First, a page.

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  • #16
    My understanding is the oxygen in air can attack rubber under heated conditions, and that nitrogen is more neutral. It must expand and contract, otherwise internal combustion engines wouldn't produce any power, the oxygen and fuel burn to produce heat, but it is the 78% of air that is nitrogen that does the bulk of expanding when heated to produce power.
    oxygen is highly reactive esp when hot. They've used nitrogen in hyd accumulators and aircraft struts for as long as I know. Not surprising automotive puts it in shocks and tires now. Not sure its work it in tires. I know the big industrial gas companies started 1st putting it in tires. but I don't see any gain for the cost. I run my truck tires thru 3 treads (original, and 2 caps) and by that time the casing is shot, I don't see where nitrogen would help any?
    As to temps, I don't see it that cold often, but do get into -25 to -30 every once and a while. Those are air temp and not 'Wind Chill" numbers. You better be well prepared for it. It funny, once it is below about -5, I can guess the temp by how long the vapor trail is coming out of my exhaust stack. AT -25 it is longer than the trailer and at -30 it is about 2-3 times as long!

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    • #17
      Oh my Cornbinder89. What a LOT to rethink and what tolerates the extremes. So true about the vapor trail as a clue almost have to dang temp measuring things quit working anyway in and around those extremes!
      Tom
      MetroWest, Boston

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      • #18
        Well, after mid-week temps where the high temp stayed well below zero, today is hovering in the upper 30's, warm enough for the frost switch to turn on the compressor, so I charged the system. According to my calculations, converting from the R12 charge, to the 134a, it should take right around 3 12 oz cans of 134a.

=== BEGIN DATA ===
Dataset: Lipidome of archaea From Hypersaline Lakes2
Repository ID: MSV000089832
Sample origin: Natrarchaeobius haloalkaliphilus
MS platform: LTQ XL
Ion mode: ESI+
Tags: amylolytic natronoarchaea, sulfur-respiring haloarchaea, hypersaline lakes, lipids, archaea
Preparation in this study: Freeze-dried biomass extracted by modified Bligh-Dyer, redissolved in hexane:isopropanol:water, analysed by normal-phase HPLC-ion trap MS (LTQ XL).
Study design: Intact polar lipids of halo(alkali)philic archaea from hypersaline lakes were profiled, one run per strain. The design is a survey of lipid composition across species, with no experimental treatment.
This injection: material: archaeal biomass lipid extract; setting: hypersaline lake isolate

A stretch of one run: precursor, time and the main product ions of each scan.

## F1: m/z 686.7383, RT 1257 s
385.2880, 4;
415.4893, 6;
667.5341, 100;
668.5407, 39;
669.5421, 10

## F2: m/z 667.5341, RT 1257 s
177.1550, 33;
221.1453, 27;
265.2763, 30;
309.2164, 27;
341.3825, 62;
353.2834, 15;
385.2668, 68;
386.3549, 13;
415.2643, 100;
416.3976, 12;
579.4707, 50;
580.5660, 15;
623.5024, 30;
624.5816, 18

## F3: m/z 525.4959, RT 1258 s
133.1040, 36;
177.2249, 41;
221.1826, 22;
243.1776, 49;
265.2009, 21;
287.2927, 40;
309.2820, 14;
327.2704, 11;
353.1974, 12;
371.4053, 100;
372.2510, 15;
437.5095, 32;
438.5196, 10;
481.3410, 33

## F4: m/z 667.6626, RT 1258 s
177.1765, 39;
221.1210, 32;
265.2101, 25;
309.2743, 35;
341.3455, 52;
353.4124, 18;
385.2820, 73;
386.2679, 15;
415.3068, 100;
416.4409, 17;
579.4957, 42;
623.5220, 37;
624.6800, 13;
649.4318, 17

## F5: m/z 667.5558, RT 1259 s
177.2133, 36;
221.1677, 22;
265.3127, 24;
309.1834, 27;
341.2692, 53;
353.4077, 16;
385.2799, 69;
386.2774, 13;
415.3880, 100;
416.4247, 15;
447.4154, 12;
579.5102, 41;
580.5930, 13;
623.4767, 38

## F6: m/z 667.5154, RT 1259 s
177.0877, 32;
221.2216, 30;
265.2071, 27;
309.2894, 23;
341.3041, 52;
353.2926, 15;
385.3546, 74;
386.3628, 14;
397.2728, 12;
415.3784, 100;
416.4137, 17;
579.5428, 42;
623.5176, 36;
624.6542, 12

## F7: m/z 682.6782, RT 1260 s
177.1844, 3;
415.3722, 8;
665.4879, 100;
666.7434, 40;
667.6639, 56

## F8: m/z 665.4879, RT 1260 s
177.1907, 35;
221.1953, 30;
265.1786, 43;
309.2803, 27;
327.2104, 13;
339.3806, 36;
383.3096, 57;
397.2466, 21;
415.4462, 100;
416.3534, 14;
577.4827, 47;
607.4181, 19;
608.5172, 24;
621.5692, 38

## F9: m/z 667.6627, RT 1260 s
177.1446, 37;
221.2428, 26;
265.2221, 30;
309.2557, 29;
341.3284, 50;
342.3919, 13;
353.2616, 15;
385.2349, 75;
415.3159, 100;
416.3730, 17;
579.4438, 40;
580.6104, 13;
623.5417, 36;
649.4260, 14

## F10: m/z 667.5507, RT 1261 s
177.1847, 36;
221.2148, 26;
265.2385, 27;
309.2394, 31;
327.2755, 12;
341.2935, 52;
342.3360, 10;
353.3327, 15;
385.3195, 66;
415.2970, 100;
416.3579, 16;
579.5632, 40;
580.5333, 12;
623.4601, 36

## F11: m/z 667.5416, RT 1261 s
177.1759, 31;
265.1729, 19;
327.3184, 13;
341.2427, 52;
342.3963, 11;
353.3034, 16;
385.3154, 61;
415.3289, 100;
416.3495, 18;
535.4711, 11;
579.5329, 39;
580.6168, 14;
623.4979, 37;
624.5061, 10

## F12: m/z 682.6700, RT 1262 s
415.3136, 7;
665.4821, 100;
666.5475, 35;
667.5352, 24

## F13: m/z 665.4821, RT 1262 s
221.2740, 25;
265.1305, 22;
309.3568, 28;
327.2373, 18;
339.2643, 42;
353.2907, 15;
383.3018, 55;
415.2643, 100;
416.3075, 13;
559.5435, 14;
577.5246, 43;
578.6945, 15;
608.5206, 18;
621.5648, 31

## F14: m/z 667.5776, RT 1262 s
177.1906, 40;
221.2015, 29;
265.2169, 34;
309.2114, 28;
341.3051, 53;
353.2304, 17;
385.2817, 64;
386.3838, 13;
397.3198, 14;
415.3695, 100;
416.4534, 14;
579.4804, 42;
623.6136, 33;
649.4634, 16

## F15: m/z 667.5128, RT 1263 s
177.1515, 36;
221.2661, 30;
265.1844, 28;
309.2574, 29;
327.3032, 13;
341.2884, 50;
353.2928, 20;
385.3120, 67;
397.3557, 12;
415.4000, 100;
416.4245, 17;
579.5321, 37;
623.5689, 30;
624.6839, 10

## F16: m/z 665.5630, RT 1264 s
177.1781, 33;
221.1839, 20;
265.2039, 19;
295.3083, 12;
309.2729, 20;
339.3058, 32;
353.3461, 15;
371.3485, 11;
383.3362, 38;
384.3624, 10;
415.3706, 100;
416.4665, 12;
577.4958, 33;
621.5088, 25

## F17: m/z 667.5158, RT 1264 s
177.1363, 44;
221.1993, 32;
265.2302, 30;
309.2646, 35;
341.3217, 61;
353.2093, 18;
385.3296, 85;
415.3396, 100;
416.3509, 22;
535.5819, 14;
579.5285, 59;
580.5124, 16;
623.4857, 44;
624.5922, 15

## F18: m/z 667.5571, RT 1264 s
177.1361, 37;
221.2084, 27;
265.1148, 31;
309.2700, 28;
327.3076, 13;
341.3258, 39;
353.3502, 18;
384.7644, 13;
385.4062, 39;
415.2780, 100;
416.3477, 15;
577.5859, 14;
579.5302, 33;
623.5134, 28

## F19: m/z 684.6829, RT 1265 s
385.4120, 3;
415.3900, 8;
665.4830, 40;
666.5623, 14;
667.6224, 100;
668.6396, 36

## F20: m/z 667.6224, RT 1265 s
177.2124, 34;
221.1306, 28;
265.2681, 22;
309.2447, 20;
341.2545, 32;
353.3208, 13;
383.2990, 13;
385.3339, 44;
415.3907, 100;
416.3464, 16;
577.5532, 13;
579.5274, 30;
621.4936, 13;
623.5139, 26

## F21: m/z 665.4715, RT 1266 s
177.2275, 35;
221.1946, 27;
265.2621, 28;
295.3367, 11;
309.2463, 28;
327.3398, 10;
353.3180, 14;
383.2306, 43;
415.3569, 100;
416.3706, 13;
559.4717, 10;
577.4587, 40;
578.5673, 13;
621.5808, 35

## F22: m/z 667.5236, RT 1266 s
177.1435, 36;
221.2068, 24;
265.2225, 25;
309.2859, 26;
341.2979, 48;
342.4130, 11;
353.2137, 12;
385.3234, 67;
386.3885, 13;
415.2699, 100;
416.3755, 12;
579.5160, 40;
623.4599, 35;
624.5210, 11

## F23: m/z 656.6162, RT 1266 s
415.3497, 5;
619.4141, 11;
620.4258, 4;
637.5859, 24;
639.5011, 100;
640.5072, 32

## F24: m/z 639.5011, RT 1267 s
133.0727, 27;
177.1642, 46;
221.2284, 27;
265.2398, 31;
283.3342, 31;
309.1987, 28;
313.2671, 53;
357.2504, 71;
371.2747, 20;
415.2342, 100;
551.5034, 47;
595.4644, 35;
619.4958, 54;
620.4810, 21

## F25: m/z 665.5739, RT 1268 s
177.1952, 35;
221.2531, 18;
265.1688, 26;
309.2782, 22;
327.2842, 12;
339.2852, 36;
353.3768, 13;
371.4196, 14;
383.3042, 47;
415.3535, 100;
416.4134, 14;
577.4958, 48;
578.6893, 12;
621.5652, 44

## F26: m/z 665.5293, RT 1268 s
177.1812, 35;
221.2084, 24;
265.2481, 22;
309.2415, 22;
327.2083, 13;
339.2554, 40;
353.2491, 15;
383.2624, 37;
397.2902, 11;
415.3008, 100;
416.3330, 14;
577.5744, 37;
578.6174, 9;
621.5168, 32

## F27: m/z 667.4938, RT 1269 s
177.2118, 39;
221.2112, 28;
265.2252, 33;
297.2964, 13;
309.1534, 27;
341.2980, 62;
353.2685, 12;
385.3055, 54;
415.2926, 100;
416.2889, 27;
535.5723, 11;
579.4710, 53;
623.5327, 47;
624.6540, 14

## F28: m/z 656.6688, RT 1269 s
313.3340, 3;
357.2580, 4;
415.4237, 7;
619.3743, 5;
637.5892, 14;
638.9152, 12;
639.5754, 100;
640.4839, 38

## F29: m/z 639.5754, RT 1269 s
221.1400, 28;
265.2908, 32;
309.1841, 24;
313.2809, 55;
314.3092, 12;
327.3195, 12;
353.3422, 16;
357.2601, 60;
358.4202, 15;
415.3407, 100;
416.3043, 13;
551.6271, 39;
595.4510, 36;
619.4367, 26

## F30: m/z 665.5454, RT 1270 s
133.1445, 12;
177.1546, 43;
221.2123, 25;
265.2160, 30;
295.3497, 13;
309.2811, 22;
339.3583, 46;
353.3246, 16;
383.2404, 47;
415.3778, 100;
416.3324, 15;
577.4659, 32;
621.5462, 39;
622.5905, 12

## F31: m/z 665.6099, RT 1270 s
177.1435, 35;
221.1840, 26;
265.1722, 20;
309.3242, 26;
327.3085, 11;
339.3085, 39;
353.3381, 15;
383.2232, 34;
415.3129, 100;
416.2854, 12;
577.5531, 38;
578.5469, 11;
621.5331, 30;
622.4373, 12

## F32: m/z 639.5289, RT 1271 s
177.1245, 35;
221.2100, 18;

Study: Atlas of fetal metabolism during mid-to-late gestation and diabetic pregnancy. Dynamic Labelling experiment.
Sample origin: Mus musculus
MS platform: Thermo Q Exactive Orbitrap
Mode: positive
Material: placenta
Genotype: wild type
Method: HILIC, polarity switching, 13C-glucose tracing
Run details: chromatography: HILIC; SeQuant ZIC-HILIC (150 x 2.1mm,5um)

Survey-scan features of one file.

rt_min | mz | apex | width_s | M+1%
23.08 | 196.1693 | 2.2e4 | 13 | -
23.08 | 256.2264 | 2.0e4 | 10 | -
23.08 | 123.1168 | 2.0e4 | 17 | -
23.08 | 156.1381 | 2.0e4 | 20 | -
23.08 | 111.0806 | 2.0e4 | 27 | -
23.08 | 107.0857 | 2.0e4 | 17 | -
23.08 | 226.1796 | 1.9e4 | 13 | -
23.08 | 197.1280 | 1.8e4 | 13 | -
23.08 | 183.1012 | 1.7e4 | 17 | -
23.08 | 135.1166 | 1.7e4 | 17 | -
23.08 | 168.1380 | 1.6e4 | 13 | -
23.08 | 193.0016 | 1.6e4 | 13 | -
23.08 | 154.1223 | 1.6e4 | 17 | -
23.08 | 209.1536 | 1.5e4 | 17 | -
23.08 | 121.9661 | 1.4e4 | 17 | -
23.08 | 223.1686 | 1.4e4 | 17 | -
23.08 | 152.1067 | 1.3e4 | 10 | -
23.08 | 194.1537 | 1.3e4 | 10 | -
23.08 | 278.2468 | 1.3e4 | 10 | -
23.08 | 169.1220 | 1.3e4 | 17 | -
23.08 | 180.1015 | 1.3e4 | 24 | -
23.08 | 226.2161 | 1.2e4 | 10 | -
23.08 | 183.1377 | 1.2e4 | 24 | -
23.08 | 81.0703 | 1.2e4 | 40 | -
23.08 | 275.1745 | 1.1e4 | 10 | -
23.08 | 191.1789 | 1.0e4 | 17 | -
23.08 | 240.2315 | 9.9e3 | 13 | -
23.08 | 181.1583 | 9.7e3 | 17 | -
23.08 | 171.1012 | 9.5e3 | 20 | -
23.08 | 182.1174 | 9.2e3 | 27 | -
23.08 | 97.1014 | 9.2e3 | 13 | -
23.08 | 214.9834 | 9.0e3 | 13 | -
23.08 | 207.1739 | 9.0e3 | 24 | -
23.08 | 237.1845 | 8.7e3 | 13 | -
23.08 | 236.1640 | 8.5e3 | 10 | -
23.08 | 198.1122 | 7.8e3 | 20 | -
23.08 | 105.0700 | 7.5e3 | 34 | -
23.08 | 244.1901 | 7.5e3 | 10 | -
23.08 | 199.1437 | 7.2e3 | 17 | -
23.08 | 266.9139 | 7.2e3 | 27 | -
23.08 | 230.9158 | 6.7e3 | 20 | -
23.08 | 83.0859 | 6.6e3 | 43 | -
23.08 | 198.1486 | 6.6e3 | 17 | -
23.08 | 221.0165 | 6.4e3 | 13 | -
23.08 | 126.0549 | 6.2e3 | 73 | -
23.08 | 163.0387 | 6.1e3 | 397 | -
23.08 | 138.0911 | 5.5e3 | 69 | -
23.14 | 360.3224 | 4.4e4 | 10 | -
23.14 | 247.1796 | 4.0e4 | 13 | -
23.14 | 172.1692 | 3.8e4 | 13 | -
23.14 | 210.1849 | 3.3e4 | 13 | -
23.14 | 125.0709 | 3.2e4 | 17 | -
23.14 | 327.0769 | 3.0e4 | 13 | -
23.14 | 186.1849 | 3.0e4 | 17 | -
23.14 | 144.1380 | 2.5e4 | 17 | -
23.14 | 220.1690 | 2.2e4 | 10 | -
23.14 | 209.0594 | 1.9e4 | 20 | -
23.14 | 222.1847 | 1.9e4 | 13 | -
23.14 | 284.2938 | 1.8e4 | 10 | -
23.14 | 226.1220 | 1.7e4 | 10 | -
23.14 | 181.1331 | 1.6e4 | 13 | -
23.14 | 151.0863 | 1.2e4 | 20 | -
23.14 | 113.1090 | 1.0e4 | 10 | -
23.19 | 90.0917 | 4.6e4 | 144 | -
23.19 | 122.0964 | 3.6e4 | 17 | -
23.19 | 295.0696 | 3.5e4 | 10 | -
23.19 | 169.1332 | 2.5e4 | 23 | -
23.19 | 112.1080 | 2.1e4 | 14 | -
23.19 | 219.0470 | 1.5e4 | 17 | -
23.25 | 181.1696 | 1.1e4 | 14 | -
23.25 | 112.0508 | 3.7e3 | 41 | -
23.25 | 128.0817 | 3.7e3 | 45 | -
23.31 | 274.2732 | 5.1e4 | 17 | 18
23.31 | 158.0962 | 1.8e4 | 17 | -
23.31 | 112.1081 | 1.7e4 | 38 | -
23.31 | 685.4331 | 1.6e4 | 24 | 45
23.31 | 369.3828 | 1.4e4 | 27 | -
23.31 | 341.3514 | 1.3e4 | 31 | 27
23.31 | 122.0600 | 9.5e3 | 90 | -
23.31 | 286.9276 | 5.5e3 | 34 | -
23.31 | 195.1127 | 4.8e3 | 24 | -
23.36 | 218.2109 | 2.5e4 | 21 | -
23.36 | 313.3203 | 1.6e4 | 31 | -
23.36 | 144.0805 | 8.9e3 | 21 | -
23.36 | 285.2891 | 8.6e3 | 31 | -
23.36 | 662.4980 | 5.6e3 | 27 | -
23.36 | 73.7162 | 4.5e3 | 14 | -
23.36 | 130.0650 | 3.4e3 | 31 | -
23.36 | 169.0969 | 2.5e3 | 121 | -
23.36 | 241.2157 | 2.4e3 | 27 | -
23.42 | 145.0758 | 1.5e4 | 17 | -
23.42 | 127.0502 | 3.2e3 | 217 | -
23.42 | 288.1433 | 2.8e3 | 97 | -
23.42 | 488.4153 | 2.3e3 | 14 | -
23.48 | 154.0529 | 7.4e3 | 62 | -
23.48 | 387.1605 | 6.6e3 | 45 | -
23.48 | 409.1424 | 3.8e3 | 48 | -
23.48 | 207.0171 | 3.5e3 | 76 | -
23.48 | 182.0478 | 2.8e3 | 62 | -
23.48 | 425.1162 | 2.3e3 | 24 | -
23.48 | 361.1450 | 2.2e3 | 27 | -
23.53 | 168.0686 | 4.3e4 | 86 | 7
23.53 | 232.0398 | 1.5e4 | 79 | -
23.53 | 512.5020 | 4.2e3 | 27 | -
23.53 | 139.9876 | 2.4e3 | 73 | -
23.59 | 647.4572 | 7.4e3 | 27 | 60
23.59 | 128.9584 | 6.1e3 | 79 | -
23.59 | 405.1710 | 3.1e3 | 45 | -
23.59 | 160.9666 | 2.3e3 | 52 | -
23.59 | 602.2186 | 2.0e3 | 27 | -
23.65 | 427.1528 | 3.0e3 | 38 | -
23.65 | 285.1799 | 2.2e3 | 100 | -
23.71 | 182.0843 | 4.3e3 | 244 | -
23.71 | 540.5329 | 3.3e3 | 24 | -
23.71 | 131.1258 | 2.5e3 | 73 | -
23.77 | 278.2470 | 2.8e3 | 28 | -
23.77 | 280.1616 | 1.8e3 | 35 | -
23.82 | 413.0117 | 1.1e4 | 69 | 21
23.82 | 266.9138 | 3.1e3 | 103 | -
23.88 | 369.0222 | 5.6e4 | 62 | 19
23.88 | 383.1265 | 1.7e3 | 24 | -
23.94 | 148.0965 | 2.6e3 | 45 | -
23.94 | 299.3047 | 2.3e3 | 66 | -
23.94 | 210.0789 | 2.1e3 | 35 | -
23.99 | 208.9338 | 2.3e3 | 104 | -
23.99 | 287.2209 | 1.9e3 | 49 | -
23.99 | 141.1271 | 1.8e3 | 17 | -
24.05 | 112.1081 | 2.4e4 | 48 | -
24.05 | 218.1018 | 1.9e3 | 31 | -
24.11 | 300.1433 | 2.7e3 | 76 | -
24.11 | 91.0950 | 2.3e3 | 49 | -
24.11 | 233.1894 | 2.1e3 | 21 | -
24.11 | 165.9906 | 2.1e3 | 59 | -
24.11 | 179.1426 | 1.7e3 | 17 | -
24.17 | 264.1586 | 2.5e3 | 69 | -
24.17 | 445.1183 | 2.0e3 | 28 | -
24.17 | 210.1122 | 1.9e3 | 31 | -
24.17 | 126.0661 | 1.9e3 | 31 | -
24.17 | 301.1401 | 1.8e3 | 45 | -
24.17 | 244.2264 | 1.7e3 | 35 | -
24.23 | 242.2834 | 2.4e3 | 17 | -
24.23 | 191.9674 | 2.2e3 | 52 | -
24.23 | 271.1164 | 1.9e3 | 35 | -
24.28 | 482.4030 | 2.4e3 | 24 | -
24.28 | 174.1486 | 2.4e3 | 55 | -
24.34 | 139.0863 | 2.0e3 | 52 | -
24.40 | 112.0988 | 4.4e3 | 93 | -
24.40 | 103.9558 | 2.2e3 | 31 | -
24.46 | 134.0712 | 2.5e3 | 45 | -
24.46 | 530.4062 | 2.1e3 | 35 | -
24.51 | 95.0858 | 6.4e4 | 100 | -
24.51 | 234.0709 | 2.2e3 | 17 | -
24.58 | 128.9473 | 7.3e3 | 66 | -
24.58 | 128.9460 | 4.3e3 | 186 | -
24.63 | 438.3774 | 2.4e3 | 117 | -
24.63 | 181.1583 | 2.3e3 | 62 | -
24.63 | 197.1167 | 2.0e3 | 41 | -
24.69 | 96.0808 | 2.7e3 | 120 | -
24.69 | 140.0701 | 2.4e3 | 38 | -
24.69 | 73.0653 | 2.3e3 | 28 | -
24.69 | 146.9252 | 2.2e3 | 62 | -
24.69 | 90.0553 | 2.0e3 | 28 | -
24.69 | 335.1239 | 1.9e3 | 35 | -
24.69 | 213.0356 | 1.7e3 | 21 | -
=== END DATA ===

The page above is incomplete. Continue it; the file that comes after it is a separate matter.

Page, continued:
After evacuating the system, I put 2 1/2 cans into the receiver in liquid form (compressor off), then the rest of the last can with the compressor running in vapor form into the low side port.
        This is my 1st attempt to charge a system in this low a temperature. While it is far too cold to assess how well it will cool, I think I was successful. I had the condenser covered to build some heat into the refrigerant so the compressor would run long enough to draw the remaining vapor from the last can. One thing about charging this way, it almost completely empties the cans when in liquid charging, my hand heat was enough to build a little pressure in the can, the system was cool enough that condensing pressure is around 35 psi, and if the can is warmer, almost all of it enters and stays liquid.
        When I built this system I added another set of ports, the originals are on the compressor manifold, a high side at the drier, and a low side on the outlet of the evaporator. This allows me to charge in the liquid state without worrying about slugging the compressor when it is turned on, by putting the liquid right into the receiver.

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        • #19
          Good for you. Sure was watching actual temps nothing for the low 'actual' air temps you had but the wind was insane. I was having trouble keeping shop up to 60 nothing for A/C going on all other stuff.

          Went thru this once now quite some time ago mostly because it was possible to get shop, all the metal of tools and equipment all plain hot. Truth is just the proper charge and prove that it working did take way too much time but just had to prove it could be done.

          Seem to be out of the sub-zero nights still long nights a memory remote says it did touch 33F today but nothing really melted ground takes time,
          Tom
          MetroWest, Boston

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